Since this study is subjective and focused, the researcher selected a quantitative survey design (Denzin & Lincoln 2005). An online questionnaire was developed and thirty employees of Victoria’s Secret in Burkina Faso filled the forms (Saunders, Lewis & Thornhill 2016). The research created a guiding personal information section to balance the aspects of work experience, level, and gender of the participants (Mason 2017). In order to ensure that the process of data collection is effective, the researcher carried out a pre-test of the questionnaire to make the study focused (Kothari 2013).
The researcher subjected the collected data to a systematic transcription using the SPPS software (Miller et al. 2013). The results were then tabulated to facilitate the process of comparing the data (Mason 2017). The transcribed data were then coded using the analysis of variance (ANOVA) software (Ciesielska & Jemielniak 2018). The ANOVA analysis was focused on the presence or absence of statistical variations in the responses in order to establish a trend (Bryman & Bell 2015). The computation identified the variations in the average means of each response category and department . The following null and alternative hypotheses were formulated in order to perform the ANOVA analysis.
Ho: µ1 = µ2
The null hypothesis indicates that the sampled departments’ mean is equal to the mean of the entire organization.
Ho: µ1 ≠ µ2
The alternative hypothesis indicates that the sampled departments’ mean is not equal to the mean of the entire organization.
Based on these assumptions, the researcher will reject the null hypothesis when the F-calculated is bigger than the F-critical.
The researcher appended an online consent form to authenticate the study. Moreover, the process of planning, actual study, and analysis were carried out within the scientific research guidelines (Burrell & Morgan 1979). The identity of the respondents remained anonymous and only represented by either a number or a letter in the alphabet.
Methodology Limitation and Delimitation
The sample space of 30 online respondents were not adequate for the creation of a comprehensive inference due to biases and vulnerability of a small sample population (Kristi & Bazeley 2013). It was not also possible to verify the authenticity of the respondents, age, and work experience since the researcher only used the information filled in the questionnaire (Bryman 2006). However, the researcher ensured that the questions are pretested to reduce the degree of sampling biases (Smith 2017).
Findings, Analysis, and Discussion
As captured in tables 1 and 2, all the targeted 30 respondents participated in the study by duly filling out the forms and clicking the submit button. This means that the response rate was excellent.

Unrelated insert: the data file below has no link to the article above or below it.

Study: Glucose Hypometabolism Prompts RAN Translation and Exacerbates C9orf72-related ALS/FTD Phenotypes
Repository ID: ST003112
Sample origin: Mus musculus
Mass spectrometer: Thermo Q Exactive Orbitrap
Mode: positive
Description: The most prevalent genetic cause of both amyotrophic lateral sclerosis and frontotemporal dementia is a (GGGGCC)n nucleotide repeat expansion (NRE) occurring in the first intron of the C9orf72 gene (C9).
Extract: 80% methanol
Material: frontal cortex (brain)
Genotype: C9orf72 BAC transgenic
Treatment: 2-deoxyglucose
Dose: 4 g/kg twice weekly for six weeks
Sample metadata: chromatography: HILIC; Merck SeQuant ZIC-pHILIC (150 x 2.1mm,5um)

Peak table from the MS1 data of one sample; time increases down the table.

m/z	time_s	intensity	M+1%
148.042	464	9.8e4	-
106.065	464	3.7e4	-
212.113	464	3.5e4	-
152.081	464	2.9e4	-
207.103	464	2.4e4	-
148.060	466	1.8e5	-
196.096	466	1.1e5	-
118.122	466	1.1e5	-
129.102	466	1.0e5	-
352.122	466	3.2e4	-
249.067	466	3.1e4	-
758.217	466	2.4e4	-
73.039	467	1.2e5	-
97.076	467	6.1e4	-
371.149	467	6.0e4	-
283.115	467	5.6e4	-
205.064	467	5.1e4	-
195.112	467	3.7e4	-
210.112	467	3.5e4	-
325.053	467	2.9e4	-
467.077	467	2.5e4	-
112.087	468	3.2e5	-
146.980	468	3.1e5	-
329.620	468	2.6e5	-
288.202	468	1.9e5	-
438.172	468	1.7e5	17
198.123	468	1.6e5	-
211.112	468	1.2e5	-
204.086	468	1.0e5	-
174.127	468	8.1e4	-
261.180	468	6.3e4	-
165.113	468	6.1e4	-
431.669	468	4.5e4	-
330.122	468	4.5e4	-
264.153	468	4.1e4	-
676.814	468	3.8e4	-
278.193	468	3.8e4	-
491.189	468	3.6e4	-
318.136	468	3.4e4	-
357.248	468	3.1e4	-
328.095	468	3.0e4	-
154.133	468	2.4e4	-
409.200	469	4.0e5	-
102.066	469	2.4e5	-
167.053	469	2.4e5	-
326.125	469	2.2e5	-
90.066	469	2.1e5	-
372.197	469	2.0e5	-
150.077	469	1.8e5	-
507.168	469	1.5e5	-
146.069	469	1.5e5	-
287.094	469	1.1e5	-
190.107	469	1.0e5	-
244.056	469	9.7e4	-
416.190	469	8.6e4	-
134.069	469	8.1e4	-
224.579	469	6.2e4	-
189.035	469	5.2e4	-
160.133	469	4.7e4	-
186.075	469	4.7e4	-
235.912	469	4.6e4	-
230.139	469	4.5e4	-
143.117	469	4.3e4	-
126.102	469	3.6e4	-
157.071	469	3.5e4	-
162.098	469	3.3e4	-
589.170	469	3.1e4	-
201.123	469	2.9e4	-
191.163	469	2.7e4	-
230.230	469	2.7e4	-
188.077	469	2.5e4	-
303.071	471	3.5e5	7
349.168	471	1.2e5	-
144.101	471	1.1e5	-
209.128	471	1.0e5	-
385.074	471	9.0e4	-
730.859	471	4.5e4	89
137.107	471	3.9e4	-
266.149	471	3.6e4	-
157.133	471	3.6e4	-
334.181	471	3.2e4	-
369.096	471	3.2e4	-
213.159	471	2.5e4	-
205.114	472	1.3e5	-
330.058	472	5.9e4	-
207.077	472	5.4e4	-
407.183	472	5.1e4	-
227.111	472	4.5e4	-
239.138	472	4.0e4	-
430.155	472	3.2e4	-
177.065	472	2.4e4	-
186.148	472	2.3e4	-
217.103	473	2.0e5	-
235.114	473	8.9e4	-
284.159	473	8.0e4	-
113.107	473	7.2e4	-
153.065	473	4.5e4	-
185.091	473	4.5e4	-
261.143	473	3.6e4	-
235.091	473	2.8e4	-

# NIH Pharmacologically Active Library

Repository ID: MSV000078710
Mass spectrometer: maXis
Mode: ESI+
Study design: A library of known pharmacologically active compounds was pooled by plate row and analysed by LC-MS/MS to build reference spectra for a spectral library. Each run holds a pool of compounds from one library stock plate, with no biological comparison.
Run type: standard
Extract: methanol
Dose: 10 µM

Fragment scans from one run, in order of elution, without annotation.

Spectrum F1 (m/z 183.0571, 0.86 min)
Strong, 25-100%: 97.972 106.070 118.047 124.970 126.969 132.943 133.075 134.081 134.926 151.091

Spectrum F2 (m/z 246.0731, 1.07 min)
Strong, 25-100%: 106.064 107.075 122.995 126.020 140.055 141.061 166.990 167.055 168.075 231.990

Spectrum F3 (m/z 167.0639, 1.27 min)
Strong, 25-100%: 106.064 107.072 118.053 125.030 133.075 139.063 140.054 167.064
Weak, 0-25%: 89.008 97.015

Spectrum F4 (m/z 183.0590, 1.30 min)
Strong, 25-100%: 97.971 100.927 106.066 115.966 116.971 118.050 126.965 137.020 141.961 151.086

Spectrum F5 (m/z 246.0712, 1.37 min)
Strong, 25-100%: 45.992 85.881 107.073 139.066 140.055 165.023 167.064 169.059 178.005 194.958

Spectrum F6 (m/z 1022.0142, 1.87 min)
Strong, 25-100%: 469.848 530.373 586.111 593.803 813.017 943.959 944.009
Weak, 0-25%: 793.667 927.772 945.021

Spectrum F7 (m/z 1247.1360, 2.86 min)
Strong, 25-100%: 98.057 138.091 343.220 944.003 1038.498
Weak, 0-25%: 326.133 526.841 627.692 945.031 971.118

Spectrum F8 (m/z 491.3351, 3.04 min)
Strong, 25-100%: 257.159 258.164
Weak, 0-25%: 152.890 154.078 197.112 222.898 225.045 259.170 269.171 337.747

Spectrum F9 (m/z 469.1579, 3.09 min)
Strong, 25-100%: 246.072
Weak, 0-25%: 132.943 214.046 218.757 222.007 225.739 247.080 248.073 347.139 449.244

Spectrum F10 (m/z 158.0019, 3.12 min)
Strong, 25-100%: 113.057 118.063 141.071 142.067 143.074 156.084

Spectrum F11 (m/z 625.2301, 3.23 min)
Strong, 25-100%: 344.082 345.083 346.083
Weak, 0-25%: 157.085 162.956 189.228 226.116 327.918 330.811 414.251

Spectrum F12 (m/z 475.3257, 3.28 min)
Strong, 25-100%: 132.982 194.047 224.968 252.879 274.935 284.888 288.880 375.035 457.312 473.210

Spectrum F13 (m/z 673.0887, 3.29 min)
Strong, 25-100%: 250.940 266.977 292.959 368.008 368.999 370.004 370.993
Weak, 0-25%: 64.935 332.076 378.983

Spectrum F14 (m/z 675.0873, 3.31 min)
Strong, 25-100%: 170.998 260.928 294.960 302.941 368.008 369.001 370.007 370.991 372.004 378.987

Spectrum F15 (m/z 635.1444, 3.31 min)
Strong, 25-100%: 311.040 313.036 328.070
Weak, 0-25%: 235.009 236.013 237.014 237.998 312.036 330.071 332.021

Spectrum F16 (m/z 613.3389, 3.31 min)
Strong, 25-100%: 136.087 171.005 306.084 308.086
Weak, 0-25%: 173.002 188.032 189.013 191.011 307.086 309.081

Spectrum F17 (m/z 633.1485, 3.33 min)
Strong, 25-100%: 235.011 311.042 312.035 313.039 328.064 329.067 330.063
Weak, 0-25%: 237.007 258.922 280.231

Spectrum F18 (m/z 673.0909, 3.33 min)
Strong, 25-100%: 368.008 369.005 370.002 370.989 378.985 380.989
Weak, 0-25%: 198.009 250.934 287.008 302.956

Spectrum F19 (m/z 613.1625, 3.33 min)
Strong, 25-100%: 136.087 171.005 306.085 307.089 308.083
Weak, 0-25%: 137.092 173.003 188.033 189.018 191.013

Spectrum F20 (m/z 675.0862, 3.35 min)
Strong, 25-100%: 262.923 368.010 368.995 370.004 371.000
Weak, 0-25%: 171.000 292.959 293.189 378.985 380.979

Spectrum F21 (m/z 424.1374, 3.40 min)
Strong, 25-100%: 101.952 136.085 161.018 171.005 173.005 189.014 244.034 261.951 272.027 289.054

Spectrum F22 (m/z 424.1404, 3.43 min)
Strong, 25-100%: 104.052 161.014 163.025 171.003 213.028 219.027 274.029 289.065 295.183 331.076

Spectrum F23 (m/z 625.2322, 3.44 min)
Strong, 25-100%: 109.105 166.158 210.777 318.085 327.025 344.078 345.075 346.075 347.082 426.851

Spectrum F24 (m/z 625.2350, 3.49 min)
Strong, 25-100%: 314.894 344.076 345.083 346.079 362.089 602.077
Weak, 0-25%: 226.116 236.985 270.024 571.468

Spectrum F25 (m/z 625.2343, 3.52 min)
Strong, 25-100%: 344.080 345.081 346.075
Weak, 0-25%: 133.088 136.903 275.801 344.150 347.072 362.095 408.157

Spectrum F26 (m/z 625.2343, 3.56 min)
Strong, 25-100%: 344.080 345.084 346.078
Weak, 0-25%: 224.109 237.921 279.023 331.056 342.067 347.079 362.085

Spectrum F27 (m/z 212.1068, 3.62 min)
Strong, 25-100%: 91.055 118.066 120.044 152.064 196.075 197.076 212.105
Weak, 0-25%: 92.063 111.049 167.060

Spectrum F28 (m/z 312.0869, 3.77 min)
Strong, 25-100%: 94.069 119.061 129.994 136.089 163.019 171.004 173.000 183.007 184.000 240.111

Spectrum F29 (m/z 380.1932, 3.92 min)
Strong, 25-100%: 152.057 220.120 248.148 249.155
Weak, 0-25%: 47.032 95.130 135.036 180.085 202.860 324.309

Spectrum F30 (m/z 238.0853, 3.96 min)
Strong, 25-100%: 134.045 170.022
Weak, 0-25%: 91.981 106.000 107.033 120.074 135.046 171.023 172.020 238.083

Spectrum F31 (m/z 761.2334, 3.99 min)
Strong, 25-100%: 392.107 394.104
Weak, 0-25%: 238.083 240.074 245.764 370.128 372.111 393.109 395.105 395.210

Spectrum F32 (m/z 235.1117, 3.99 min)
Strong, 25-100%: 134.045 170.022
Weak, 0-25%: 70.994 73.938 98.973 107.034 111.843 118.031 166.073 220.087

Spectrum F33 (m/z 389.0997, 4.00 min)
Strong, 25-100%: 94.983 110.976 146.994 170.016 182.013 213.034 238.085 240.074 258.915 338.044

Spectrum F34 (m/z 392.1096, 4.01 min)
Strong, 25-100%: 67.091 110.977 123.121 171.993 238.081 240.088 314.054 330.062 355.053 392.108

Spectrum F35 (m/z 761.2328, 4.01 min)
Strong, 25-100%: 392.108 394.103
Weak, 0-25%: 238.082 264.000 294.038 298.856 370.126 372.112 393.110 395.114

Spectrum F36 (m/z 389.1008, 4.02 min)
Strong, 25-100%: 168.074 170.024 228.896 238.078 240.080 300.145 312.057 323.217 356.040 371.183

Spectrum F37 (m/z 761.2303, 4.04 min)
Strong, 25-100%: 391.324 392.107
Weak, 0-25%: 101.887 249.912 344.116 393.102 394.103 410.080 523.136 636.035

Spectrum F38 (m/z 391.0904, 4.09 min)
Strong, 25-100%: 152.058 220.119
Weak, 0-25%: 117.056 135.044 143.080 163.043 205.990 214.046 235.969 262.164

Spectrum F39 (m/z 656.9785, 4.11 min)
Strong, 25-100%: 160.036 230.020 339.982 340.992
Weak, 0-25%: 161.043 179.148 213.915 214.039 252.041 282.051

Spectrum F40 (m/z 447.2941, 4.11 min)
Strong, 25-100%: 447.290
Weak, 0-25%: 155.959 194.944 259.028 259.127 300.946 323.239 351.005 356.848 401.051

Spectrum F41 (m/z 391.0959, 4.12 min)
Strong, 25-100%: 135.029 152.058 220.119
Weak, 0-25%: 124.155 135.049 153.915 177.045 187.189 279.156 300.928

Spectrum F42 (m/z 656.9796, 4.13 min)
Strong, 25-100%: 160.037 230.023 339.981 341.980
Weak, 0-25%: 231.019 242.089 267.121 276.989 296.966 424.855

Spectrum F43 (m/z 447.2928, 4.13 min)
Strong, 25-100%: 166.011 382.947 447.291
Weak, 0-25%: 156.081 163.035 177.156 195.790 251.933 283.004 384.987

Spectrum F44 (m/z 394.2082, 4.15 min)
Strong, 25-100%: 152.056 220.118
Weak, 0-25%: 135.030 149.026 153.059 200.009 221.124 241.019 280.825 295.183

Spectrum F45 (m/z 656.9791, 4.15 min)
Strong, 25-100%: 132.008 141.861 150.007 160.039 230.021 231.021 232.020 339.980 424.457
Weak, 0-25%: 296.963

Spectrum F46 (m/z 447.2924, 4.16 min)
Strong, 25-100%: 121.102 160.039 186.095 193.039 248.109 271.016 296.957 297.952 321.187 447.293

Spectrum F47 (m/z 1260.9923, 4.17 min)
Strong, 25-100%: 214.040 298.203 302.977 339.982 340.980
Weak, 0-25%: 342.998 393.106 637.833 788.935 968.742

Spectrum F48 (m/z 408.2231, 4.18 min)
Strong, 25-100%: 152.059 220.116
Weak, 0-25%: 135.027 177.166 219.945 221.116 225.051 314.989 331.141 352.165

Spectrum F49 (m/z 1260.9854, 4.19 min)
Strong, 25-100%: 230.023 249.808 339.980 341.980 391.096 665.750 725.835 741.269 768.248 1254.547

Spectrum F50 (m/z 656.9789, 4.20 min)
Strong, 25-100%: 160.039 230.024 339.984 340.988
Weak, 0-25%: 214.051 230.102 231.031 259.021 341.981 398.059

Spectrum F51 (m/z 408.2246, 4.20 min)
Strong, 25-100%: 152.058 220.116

Table 1: Demographic distribution of the respondents
|Respondent groups||Number||Percentage (%)|
Table 2: Summary of the number of respondents per department
|Department||Number of respondents|
|Picking and Packing||5|
|Spraying and Pest Control||5|
|Supply and Marketing||5|
The collected data was then coded for rank, mean and standard division for four sets of questions. Four attributes of motivation were reviewed as captured in table 3. These attributes are salary, good work environment, flexible work schedule, and accommodation.
Table 3: Summary of mean, standard deviation, and rank for the four attributes
|Motivation Factor||Sample size||Mean||Standard deviation||Rank|
|Good work environment||30||4.8559||1.1121||2|
As illustrated in table 3, salary had the highest mean (5.2849). The good work environment was ranked at the second position with a mean of 4.8349. The attribute of flexible scheduling and accommodation was ranked at positions 3 and 4, respectively. This means that salary or wage has the highest influence on employee motivation followed by the nature of a work environment. The attribute of accommodation has the least influence on the level of employee motivation. All the means are within similar digital variance, thus, it is factual that there was some level of consistency among the respondents.
A correlation analysis was performed on the four attributes and employee motivation among the respondents in order to establish an existing trend (see table 4). The hypotheses that were proposed earlier had to be modified to get a clear insight into the most relevant indicator as indicated below.
The null hypothesis, Ho: There exists no correlation between the four attributes and employee motivation at the organization.
The alternative hypothesis, H1: There is a correlation between the four attributes and employee motivation at the organization.
Table 4: Results of the correlation analysis
|Employee motivation||Salary||Work environment||Flexible schedule||Accommodation|
The findings illustrated in table 4 confirm a positive correlation between the attributes and level of employee motivation in the population sampled. Again, the wage or salary attributed a correlation coefficient of 0.0677, which is the highest followed by the attribute of the work environment at 0.641. However, the accommodation attribute had the least score of 0.427. In order to establish the existence of any specific correlation, as captured in table 5, the researcher performed ANOVA analysis.